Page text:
May 3 1 st 1862
Corinth is now in our hands without much fighting. Yesterday we found the enemy had gone taking with them all their men, arms and most of their supplies. What they did not take was mostly burned, in flames as we entered. What the next move, or the part I am to take I do not know. But I shall apply to go home if there is not an early move and an important command assigned me. My rank is second in this Department and I shall expect the first seperate command and hope it will be to go to Memphis and make Head Quarters there. In that case I will write for you to join me leaving the three oldest children at school. —I will be writing you every few days and will give you notice when and where to come to me. If there is not to be an early move I will apply for a short leave and go home. In that case I may reach Covington as soon as this letter.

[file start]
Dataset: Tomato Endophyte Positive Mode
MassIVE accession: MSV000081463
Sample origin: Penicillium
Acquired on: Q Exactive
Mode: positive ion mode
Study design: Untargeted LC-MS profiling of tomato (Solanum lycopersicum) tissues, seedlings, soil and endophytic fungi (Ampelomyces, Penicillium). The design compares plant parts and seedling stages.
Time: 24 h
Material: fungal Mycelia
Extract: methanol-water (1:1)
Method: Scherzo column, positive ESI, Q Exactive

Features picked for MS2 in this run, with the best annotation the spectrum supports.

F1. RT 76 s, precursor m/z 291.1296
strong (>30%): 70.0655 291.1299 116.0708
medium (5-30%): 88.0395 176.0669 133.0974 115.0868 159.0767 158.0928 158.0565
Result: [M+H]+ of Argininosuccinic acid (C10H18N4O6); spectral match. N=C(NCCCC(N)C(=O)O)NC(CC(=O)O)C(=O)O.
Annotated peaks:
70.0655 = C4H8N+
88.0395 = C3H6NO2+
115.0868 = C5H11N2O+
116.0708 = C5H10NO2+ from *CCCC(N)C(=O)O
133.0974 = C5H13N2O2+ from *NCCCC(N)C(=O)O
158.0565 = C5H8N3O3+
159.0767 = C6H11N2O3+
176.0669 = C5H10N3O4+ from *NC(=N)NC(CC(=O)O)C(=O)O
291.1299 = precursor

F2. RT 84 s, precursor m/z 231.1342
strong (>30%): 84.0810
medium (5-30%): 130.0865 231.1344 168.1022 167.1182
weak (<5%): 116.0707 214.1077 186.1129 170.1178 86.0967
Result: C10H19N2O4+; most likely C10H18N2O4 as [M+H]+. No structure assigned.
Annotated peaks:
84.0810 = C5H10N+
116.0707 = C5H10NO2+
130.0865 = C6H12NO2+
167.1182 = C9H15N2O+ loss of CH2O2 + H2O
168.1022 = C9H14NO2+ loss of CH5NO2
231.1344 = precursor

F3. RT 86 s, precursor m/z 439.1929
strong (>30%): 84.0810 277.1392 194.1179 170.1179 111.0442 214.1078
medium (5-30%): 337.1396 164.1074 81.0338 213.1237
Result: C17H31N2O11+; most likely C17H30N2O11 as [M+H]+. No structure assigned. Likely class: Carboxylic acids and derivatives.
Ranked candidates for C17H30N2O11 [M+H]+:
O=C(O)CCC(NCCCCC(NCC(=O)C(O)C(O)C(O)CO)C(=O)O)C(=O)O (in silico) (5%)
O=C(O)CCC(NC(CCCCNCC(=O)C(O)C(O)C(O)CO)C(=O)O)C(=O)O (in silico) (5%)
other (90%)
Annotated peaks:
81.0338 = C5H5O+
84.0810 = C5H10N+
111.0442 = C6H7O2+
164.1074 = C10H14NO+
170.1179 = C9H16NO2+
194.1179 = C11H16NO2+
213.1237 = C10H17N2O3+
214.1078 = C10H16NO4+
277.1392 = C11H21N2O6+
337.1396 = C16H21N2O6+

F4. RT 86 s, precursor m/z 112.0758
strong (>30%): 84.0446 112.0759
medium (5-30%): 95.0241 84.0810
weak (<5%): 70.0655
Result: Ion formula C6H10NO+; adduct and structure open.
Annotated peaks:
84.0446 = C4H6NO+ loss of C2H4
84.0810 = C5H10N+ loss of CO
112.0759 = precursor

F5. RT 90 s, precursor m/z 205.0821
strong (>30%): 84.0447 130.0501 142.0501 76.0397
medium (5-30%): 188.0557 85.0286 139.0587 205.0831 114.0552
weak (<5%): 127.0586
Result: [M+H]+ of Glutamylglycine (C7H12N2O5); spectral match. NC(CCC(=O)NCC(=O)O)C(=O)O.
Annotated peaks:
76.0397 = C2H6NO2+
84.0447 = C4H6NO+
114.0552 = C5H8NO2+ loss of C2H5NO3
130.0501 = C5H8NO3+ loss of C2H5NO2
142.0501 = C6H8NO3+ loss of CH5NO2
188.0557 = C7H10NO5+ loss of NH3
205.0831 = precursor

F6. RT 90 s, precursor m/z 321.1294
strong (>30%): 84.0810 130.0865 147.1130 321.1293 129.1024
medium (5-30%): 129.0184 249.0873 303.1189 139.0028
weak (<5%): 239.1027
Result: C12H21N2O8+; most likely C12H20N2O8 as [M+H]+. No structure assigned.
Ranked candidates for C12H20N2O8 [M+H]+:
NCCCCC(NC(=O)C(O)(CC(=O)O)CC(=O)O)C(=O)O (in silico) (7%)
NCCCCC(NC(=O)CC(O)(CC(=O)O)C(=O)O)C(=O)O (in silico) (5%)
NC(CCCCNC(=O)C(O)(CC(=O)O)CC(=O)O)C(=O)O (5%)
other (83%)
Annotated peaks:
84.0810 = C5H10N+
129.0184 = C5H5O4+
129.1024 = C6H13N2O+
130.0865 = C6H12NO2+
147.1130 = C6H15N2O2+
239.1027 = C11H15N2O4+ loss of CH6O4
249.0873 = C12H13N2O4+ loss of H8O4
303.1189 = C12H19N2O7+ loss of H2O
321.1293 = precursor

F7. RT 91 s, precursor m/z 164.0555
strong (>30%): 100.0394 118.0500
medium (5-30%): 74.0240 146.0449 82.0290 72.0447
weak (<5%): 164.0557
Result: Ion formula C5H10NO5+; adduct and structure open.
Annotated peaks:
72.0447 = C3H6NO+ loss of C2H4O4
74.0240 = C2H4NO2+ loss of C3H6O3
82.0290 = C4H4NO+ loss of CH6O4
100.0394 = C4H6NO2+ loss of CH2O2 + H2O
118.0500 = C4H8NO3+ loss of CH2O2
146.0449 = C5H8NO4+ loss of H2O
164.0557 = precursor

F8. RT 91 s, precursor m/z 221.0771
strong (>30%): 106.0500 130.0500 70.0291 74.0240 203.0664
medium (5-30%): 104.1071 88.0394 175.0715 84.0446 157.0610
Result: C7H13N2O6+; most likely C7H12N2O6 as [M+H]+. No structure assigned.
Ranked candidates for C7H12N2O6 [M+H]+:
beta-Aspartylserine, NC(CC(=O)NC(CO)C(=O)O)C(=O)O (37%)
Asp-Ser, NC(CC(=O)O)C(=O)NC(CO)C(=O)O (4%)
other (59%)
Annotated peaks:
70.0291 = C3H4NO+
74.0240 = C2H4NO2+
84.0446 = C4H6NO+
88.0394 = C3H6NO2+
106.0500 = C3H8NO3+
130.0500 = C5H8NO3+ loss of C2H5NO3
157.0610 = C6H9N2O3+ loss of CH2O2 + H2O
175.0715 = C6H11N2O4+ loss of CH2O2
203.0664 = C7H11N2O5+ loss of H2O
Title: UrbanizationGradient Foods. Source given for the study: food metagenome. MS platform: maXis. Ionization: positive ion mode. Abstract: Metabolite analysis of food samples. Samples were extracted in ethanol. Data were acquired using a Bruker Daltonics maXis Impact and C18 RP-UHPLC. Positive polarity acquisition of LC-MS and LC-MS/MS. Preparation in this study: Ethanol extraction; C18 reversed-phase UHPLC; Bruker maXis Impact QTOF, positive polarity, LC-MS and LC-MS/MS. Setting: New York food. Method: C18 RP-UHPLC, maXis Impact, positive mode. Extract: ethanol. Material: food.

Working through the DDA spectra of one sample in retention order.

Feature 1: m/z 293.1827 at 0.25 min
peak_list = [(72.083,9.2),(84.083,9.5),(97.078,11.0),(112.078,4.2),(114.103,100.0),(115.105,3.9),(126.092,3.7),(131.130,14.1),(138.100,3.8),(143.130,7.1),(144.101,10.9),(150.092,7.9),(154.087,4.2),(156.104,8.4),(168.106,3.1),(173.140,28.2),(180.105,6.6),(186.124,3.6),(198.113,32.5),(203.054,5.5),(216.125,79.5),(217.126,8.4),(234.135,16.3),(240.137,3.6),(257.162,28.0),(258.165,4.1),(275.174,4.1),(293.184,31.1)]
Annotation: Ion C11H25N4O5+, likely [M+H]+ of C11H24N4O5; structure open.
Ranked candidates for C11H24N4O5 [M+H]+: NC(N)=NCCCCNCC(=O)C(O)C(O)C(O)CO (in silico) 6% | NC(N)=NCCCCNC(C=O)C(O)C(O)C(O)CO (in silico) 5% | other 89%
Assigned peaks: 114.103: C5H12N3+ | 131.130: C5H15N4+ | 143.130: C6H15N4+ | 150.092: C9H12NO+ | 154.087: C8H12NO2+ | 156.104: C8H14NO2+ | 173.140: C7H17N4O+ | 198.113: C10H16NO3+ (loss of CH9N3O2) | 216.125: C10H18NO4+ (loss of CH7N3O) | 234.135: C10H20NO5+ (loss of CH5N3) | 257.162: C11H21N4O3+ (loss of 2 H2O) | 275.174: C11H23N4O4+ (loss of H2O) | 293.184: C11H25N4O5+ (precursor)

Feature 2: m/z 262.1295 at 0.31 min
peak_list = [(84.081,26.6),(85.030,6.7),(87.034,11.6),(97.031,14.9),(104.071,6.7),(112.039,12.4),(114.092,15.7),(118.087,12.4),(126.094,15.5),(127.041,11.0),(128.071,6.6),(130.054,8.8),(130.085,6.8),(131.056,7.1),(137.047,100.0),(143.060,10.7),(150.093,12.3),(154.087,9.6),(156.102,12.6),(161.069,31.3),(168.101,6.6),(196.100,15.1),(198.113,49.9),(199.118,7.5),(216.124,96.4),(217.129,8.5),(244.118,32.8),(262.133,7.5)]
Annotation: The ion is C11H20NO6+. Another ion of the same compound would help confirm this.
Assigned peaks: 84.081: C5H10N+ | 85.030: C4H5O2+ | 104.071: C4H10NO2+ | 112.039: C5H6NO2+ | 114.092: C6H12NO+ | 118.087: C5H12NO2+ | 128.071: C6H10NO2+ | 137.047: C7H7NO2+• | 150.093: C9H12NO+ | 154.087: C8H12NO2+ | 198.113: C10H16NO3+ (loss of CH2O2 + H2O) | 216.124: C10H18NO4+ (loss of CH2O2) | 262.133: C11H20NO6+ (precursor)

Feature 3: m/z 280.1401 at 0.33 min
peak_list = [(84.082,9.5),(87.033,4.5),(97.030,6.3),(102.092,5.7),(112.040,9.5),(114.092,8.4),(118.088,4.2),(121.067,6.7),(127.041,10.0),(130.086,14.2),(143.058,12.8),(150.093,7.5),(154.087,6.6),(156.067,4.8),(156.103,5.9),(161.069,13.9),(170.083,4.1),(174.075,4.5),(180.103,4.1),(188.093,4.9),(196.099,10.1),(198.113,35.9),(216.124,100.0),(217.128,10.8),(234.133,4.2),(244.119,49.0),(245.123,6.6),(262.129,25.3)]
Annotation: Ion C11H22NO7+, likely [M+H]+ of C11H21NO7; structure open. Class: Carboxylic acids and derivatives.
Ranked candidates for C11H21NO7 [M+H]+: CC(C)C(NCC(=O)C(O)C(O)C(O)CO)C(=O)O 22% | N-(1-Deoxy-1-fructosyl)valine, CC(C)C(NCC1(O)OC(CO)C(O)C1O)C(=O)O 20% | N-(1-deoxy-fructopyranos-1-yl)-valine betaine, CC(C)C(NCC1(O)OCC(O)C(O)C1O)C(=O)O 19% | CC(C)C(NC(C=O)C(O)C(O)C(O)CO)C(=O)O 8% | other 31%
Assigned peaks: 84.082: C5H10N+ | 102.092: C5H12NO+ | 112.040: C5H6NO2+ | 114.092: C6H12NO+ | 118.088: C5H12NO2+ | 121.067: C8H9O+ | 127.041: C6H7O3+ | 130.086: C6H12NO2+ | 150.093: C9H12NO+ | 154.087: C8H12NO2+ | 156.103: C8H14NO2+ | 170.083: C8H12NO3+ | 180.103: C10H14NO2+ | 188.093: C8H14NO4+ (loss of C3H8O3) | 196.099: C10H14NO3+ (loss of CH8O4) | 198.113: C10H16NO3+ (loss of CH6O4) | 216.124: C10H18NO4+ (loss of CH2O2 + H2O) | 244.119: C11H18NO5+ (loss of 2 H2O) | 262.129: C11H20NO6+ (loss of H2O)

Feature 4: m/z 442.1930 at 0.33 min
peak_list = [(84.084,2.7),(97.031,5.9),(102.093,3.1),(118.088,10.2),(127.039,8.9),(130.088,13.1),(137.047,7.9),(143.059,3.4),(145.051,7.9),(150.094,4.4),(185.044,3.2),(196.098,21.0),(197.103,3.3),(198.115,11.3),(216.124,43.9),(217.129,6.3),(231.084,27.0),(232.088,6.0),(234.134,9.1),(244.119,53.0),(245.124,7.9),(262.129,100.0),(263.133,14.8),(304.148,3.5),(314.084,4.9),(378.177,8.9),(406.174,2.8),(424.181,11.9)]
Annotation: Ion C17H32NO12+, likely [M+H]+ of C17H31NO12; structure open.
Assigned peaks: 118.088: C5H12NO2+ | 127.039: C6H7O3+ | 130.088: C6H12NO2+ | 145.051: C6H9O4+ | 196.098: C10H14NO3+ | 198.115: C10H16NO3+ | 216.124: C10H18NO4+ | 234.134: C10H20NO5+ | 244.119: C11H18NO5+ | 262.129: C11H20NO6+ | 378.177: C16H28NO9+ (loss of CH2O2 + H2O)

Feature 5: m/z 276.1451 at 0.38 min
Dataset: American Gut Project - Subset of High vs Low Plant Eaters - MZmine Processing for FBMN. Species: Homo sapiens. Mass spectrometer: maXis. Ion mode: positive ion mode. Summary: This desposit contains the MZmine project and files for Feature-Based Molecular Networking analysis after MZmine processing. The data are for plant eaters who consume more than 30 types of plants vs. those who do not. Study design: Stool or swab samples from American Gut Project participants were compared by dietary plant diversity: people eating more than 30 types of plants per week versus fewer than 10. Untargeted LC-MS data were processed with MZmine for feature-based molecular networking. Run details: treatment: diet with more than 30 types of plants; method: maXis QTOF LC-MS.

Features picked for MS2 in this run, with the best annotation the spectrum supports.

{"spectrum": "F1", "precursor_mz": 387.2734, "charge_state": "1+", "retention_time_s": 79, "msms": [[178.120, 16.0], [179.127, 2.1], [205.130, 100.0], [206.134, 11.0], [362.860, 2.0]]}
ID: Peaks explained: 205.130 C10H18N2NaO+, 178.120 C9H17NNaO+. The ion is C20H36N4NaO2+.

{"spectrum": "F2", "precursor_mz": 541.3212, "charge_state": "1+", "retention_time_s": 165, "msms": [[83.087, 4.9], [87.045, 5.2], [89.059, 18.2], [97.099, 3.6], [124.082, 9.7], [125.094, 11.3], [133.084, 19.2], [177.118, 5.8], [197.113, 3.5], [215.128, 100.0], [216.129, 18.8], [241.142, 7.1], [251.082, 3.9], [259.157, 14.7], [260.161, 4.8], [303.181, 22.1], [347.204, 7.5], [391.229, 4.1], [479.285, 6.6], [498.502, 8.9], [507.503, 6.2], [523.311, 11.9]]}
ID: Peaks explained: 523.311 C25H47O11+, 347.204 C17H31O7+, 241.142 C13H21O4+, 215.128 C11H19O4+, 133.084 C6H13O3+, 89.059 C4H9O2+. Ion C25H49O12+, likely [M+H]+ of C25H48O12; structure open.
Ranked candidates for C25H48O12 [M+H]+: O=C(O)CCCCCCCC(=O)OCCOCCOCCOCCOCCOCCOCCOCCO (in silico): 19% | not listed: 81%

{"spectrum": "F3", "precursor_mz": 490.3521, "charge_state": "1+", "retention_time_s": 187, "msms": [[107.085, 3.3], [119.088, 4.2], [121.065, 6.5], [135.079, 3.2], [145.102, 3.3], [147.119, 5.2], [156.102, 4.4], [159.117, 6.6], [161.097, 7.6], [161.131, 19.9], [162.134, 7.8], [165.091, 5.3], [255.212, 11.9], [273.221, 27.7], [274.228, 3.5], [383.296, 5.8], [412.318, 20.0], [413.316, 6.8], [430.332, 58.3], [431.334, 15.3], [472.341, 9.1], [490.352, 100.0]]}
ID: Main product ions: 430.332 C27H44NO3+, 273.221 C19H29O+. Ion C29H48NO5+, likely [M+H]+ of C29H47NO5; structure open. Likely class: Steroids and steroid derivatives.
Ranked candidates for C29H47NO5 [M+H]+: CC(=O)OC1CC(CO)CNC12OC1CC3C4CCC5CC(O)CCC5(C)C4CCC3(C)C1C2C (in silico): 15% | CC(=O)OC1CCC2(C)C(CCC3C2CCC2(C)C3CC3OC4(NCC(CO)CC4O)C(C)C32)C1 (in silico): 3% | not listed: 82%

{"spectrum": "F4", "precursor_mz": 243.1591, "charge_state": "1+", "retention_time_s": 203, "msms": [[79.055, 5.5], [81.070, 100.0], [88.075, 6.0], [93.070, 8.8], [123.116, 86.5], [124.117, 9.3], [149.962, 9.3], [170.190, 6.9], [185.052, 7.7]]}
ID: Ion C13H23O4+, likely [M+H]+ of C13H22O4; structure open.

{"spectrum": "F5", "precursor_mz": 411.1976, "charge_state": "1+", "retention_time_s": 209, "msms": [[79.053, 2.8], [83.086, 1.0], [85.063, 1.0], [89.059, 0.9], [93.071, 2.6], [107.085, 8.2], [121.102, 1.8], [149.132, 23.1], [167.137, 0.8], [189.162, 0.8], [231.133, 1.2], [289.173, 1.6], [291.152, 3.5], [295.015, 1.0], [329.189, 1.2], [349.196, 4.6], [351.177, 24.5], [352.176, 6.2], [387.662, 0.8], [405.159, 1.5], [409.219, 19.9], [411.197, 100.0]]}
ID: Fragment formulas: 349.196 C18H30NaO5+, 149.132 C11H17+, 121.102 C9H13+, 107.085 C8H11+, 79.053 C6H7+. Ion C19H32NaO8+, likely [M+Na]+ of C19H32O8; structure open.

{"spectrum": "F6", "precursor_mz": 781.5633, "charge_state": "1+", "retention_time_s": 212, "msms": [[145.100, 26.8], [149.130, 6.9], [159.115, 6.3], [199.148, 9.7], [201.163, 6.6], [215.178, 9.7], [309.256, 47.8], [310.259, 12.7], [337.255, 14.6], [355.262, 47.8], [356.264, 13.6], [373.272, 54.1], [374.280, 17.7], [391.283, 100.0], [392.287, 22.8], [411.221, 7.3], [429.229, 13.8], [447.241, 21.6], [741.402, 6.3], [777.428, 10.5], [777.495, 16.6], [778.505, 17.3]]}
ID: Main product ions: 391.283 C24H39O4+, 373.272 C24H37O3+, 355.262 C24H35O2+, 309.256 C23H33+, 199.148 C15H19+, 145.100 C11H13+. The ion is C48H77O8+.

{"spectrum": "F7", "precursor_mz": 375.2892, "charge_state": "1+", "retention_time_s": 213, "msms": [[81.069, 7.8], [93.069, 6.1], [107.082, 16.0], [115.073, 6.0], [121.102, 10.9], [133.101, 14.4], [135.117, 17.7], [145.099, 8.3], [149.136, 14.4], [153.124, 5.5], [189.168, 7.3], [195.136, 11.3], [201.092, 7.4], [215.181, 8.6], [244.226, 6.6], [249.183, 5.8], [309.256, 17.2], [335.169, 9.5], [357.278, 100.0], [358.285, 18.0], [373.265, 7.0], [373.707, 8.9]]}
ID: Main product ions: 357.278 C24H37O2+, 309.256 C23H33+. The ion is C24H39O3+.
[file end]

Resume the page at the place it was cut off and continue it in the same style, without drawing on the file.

Some of our troops are following the enemy and to-day distant canonading has been heard.
Although but few prisoners have yet been taken many may yet be captured. I hope so at least. What the rebels plans were for evacuating I am unable to see. But they will turn up some where and have to be whipped yet. —The country through which we have passed so far is poor and desolated by the presence of two large armies. What the people are to do for the next year is hard to surmise but there must be a vast amount of suffering. I pity them and regret their folly which has brought about this unnatural war and their suffering.
Col. Hillyer will go home in a day or two for the purpose of taking his family to New Jersey. If they go by the way of Cincinnati they will stop and see you. Kiss all the children for me and tell me all about them. How they learn at school and how they bear themselvs among other children. I will not be able to
Questia, a part of Gale, Cengage Learning. www.questia.com
Publication information: Book title: The Papers of Ulysses S. Grant: April 1 - August 31, 1862. Volume: 5. Contributors: John Y. Simon - Editor, Ulysses S. Grant - Author. Publisher: Southern Illinois University Press. Place of publication: Carbondale, IL. Publication year: 1973. Page number: 134.
This material is protected by copyright and, with the exception of fair use, may not be further copied, distributed or transmitted in any form or by any means.